In 2015 Labour will need to get a grip on HS2 to accelerate progress and reduce costs. But it should not forsake an infrastructure project vital to our economic and social future. After all, the 1970s are no inspiration.

Andrew Adonis was transport secretary in the last Labour government

The planned High Speed Two rail line would run from London to Birmingham, Manchester and Leeds.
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Our union backed Brexit, but that doesn't mean scrapping freedom of movement

We can only improve the lives of our members, like those planning stike action at McDonalds, through solidarity.

The campaign to defend and extend free movement – highlighted by the launch of the Labour Campaign for Free Movement this month – is being seen in some circles as a back door strategy to re-run the EU referendum. If that was truly the case, then I don't think Unions like mine (the BFAWU) would be involved, especially as we campaigned to leave the EU ourselves.

In stark contrast to the rhetoric used by many sections of the Leave campaign, our argument wasn’t driven by fear and paranoia about migrant workers. A good number of the BFAWU’s membership is made up of workers not just from the EU, but from all corners of the world. They make a positive contribution to the industry that we represent. These people make a far larger and important contribution to our society and our communities than the wealthy Brexiteers, who sought to do nothing other than de-humanise them, cheered along by a rabid, right-wing press. 

Those who are calling for end to freedom of movement fail to realise that it’s people, rather than land and borders that makes the world we live in. Division works only in the interest of those that want to hold power, control, influence and wealth. Unfortunately, despite a rich history in terms of where division leads us, a good chunk of the UK population still falls for it. We believe that those who live and work here or in other countries should have their skills recognised and enjoy the same rights as those born in that country, including the democratic right to vote. 

Workers born outside of the UK contribute more than £328 million to the UK economy every day. Our NHS depends on their labour in order to keep it running; the leisure and hospitality industries depend on them in order to function; the food industry (including farming to a degree) is often propped up by their work.

The real architects of our misery and hardship reside in Westminster. It is they who introduced legislation designed to allow bosses to act with impunity and pay poverty wages. The only way we can really improve our lives is not as some would have you believe, by blaming other poor workers from other countries, it is through standing together in solidarity. By organising and combining that we become stronger as our fabulous members are showing through their decision to ballot for strike action in McDonalds.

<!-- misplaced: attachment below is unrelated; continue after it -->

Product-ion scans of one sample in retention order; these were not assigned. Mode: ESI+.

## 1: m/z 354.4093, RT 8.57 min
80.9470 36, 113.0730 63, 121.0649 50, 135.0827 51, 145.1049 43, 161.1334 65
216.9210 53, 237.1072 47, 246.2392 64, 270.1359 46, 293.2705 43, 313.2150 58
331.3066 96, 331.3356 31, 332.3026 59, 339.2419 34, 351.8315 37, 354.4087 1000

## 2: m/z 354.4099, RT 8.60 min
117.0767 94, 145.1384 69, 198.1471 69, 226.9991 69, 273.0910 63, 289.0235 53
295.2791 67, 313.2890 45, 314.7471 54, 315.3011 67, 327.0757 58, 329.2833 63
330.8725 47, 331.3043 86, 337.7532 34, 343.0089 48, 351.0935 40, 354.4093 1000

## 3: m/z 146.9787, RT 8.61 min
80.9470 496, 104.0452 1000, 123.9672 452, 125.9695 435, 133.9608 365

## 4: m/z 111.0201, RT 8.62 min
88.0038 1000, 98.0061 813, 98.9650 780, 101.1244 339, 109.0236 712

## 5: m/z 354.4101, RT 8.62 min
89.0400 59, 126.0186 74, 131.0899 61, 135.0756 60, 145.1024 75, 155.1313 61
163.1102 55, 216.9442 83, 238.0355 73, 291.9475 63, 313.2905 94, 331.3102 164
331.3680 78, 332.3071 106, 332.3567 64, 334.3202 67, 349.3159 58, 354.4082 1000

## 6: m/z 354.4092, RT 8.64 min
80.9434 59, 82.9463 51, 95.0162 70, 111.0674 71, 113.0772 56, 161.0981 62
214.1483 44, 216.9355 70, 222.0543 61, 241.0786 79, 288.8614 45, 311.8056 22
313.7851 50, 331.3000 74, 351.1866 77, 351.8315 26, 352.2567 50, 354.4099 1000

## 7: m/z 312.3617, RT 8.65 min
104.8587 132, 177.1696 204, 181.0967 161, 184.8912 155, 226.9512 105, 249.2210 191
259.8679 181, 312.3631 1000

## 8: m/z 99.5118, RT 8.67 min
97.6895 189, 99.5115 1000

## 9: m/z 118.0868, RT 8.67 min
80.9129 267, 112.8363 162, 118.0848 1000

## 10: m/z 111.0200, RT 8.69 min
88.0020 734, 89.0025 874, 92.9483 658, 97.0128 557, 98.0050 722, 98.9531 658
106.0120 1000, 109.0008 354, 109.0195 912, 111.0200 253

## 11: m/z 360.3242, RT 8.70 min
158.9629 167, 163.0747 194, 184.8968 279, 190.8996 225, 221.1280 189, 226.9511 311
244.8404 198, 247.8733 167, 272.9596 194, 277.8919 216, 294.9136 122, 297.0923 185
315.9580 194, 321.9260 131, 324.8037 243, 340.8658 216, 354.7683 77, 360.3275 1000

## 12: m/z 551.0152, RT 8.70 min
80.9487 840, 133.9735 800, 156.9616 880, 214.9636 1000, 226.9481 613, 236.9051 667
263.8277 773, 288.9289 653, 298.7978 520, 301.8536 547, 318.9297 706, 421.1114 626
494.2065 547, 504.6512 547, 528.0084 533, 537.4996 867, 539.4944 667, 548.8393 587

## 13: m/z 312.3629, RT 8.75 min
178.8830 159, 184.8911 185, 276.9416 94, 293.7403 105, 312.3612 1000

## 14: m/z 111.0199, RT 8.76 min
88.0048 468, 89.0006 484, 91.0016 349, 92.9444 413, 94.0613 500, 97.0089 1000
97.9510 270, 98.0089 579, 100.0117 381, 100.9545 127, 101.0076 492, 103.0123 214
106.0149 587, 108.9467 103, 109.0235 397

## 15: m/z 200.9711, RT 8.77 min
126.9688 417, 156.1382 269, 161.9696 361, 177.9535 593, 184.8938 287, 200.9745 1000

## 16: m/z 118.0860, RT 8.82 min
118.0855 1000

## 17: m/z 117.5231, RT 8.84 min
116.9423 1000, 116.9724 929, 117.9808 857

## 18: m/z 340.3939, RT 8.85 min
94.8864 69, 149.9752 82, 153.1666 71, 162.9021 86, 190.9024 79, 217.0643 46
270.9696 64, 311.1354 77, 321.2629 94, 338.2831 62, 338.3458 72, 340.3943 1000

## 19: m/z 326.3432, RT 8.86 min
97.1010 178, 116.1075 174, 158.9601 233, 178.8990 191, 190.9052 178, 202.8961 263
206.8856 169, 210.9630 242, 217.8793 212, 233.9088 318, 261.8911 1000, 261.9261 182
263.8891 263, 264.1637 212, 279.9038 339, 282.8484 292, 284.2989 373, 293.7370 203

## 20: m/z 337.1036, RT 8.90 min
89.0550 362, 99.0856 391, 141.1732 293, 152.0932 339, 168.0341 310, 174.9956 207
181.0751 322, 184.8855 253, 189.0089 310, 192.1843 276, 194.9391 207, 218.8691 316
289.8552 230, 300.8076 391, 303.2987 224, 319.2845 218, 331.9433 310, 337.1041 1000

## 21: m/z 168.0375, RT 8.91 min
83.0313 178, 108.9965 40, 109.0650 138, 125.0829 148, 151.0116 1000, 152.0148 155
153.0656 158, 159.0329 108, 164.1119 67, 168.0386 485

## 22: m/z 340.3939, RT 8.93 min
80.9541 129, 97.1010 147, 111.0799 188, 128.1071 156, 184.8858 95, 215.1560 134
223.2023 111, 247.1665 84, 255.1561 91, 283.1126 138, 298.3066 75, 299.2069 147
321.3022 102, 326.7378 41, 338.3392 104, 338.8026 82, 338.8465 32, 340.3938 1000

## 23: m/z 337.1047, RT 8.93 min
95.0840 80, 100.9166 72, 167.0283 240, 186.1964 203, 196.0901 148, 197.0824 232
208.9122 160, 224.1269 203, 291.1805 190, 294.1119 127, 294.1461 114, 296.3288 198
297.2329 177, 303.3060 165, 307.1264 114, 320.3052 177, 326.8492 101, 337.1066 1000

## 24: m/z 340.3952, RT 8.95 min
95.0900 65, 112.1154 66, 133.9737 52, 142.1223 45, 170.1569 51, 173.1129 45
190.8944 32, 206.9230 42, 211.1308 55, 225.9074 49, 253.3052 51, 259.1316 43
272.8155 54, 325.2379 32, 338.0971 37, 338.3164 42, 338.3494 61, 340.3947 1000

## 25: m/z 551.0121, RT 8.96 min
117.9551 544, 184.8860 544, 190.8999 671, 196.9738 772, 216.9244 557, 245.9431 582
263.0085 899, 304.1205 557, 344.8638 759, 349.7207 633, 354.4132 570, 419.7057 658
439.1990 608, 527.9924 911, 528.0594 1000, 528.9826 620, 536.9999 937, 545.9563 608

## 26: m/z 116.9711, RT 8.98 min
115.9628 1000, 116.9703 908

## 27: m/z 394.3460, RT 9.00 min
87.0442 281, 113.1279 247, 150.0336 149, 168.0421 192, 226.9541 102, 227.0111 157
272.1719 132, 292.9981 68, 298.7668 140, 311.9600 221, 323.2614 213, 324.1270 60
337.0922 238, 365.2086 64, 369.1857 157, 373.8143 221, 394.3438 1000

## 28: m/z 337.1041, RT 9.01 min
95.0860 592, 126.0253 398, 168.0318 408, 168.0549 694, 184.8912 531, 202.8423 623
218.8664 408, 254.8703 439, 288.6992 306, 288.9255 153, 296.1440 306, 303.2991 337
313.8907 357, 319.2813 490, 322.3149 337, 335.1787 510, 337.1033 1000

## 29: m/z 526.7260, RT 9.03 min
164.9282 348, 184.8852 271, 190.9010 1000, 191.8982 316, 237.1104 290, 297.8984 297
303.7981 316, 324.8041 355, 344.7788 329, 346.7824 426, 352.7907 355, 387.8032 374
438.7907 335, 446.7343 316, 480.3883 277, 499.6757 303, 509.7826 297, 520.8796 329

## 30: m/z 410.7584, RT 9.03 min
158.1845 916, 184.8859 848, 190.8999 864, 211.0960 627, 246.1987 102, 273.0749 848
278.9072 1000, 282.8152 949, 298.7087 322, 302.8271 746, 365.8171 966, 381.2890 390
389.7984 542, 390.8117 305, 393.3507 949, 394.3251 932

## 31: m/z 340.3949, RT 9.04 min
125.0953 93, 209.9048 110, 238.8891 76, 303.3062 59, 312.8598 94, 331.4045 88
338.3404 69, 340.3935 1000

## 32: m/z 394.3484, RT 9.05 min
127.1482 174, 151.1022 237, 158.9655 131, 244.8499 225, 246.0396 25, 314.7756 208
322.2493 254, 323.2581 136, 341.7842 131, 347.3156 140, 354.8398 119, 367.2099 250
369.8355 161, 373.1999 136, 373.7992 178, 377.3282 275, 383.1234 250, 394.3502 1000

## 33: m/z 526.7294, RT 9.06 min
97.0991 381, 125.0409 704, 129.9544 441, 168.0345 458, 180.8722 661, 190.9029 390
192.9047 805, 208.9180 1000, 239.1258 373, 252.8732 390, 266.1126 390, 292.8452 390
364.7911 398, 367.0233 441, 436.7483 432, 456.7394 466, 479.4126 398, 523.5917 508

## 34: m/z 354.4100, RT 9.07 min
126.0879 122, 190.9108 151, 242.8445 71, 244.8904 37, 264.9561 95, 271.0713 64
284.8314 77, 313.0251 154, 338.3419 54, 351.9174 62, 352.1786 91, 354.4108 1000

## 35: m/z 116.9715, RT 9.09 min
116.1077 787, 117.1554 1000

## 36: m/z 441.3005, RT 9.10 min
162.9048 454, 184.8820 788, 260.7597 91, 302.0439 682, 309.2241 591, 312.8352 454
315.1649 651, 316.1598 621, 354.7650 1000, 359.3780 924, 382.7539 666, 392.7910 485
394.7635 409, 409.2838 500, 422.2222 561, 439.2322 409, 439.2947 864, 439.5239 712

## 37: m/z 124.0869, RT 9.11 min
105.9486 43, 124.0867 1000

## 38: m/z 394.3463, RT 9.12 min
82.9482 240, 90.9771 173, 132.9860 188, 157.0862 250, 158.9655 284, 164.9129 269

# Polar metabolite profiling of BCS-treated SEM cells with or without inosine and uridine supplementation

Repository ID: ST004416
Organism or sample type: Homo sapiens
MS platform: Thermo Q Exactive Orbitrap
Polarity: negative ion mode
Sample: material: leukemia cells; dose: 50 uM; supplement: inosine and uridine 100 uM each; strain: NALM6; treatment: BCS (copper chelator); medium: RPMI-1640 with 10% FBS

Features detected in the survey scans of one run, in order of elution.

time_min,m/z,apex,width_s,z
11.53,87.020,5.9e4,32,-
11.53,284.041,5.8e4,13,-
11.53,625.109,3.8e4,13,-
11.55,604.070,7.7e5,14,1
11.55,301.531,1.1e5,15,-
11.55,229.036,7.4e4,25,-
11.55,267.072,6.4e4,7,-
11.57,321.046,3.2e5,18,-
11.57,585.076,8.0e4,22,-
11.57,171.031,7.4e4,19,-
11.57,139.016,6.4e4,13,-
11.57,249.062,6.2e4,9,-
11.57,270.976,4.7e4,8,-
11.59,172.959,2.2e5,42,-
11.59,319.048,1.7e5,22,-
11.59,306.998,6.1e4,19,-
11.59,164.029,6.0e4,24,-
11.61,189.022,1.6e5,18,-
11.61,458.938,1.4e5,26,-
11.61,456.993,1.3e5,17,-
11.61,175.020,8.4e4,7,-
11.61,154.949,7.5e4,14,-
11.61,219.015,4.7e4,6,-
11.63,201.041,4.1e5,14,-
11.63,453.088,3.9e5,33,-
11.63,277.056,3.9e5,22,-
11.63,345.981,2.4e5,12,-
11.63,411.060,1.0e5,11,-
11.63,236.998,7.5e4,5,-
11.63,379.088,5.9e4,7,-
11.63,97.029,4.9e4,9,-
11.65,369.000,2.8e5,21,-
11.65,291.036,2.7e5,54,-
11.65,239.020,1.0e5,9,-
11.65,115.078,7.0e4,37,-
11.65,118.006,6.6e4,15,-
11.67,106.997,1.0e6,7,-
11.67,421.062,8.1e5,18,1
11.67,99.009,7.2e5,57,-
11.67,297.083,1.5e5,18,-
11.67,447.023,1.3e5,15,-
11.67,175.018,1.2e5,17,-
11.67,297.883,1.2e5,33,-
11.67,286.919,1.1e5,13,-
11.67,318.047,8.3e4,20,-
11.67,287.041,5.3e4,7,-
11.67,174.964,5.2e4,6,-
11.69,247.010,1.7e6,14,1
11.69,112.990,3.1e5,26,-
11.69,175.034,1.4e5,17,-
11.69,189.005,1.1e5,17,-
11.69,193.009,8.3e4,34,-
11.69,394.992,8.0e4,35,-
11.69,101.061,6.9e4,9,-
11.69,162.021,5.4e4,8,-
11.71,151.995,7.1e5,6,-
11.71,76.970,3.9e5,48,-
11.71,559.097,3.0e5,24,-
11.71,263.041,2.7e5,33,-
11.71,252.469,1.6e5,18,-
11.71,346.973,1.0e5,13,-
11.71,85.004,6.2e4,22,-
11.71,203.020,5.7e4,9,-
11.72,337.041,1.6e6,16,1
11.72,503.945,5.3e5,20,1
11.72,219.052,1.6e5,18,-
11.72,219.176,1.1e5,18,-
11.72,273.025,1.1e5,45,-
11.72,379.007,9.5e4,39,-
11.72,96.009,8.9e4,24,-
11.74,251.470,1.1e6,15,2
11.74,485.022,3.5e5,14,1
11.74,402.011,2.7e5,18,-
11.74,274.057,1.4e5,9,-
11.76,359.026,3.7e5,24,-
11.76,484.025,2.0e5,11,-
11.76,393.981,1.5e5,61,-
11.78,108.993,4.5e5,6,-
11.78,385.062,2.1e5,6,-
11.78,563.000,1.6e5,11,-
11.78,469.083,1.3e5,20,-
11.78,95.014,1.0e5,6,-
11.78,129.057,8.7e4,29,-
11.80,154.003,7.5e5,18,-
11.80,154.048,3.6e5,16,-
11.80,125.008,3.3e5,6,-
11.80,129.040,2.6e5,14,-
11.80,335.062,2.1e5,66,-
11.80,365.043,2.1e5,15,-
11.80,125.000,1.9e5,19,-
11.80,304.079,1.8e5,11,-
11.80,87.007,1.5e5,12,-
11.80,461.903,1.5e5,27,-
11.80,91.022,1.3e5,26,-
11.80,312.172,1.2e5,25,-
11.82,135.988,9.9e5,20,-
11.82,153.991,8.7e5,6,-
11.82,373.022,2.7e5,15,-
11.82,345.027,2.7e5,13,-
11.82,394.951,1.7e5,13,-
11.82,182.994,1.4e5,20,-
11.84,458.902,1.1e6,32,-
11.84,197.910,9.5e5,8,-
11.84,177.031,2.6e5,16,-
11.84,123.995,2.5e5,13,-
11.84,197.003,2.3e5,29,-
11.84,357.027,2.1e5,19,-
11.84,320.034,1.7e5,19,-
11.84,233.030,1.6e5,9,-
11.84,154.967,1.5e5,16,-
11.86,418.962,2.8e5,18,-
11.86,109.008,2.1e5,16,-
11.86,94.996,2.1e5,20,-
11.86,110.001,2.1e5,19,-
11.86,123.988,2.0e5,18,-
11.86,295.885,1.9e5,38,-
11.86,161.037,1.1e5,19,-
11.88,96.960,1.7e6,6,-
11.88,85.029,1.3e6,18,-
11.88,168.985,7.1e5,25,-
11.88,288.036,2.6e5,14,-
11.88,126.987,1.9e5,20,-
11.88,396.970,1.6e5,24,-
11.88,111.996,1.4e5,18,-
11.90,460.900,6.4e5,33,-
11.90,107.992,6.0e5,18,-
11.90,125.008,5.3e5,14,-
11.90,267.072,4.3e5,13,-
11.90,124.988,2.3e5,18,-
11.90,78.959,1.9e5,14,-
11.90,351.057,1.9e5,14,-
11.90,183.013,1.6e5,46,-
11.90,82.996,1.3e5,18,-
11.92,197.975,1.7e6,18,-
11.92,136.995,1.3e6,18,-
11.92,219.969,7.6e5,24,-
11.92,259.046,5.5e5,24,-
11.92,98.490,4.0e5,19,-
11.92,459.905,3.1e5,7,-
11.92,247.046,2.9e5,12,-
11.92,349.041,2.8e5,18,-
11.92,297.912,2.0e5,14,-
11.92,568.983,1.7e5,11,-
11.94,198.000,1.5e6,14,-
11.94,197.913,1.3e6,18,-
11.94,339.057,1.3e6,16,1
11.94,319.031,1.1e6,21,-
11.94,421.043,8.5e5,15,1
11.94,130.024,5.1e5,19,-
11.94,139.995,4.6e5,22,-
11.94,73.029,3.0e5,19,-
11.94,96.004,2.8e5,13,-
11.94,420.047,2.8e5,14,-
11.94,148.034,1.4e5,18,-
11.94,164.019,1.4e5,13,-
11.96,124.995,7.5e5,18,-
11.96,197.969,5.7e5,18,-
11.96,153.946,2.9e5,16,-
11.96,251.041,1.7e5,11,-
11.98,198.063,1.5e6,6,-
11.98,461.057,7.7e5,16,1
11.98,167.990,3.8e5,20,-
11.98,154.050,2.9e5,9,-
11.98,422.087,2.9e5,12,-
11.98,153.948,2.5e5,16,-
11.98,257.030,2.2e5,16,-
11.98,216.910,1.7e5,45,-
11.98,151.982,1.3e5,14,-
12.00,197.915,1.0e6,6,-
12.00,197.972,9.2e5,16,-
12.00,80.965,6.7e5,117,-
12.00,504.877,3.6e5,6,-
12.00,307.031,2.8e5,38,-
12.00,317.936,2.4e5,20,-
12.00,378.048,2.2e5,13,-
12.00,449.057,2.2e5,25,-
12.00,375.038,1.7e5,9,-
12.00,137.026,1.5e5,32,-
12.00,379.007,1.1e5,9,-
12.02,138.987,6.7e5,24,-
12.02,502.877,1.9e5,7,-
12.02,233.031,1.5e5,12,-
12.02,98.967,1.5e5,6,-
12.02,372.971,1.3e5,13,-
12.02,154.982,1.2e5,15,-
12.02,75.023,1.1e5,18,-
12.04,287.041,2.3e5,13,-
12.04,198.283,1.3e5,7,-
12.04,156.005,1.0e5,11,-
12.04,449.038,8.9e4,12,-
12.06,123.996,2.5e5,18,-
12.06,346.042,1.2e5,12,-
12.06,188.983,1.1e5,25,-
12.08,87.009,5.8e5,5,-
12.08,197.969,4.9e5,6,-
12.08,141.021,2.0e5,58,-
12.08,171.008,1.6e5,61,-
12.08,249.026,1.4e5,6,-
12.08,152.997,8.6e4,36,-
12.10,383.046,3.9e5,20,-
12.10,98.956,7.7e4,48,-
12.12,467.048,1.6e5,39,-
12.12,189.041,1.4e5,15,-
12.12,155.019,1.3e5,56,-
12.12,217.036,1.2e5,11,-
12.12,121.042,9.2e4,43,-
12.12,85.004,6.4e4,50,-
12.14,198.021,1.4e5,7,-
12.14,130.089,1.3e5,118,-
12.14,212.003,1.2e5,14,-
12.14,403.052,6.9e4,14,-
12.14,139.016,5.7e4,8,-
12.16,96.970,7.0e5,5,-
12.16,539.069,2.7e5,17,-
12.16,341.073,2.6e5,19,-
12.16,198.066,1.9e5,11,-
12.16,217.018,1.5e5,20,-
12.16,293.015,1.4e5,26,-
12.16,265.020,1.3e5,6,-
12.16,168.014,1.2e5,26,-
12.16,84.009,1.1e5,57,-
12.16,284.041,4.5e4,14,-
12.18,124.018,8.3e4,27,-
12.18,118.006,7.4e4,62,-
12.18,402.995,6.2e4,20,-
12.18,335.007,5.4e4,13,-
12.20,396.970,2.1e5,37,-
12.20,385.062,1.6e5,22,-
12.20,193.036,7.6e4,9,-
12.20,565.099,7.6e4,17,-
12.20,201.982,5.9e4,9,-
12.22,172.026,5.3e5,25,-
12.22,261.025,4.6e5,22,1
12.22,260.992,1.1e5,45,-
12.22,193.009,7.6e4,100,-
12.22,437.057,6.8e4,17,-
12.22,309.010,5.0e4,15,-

Our members in McDonalds are both born in the UK and outside the UK, and where the bosses have separated groups of workers by pitting certain nationalities against each other, the workers organised have stood together and fought to win change for all, even organising themed social events to welcome each other in the face of the bosses ‘attempts to create divisions in the workplace.

Our union has held the long term view that we should have a planned economy with an ability to own and control the means of production. Our members saw the EU as a gravy train, working in the interests of wealthy elites and industrial scale tax avoidance. They felt that leaving the EU would give the UK the best opportunity to renationalise our key industries and begin a programme of manufacturing on a scale that would allow us to be self-sufficient and independent while enjoying solid trading relationships with other countries. Obviously, a key component in terms of facilitating this is continued freedom of movement.

Many of our members come from communities that voted to leave the EU. They are a reflection of real life that the movers and shakers in both the Leave and Remain campaigns took for granted. We weren’t surprised by the outcome of the EU referendum; after decades of politicians heaping blame on the EU for everything from the shape of fruit to personal hardship, what else could we possibly expect? However, we cannot allow migrant labour to remain as a political football to give succour to the prejudices of the uninformed. Given the same rights and freedoms as UK citizens, foreign workers have the ability to ensure that the UK actually makes a success of Brexit, one that benefits the many, rather than the few.

Ian Hodon is President of the Bakers and Allied Food Workers Union and founding signatory of the Labour Campaign for Free Movement.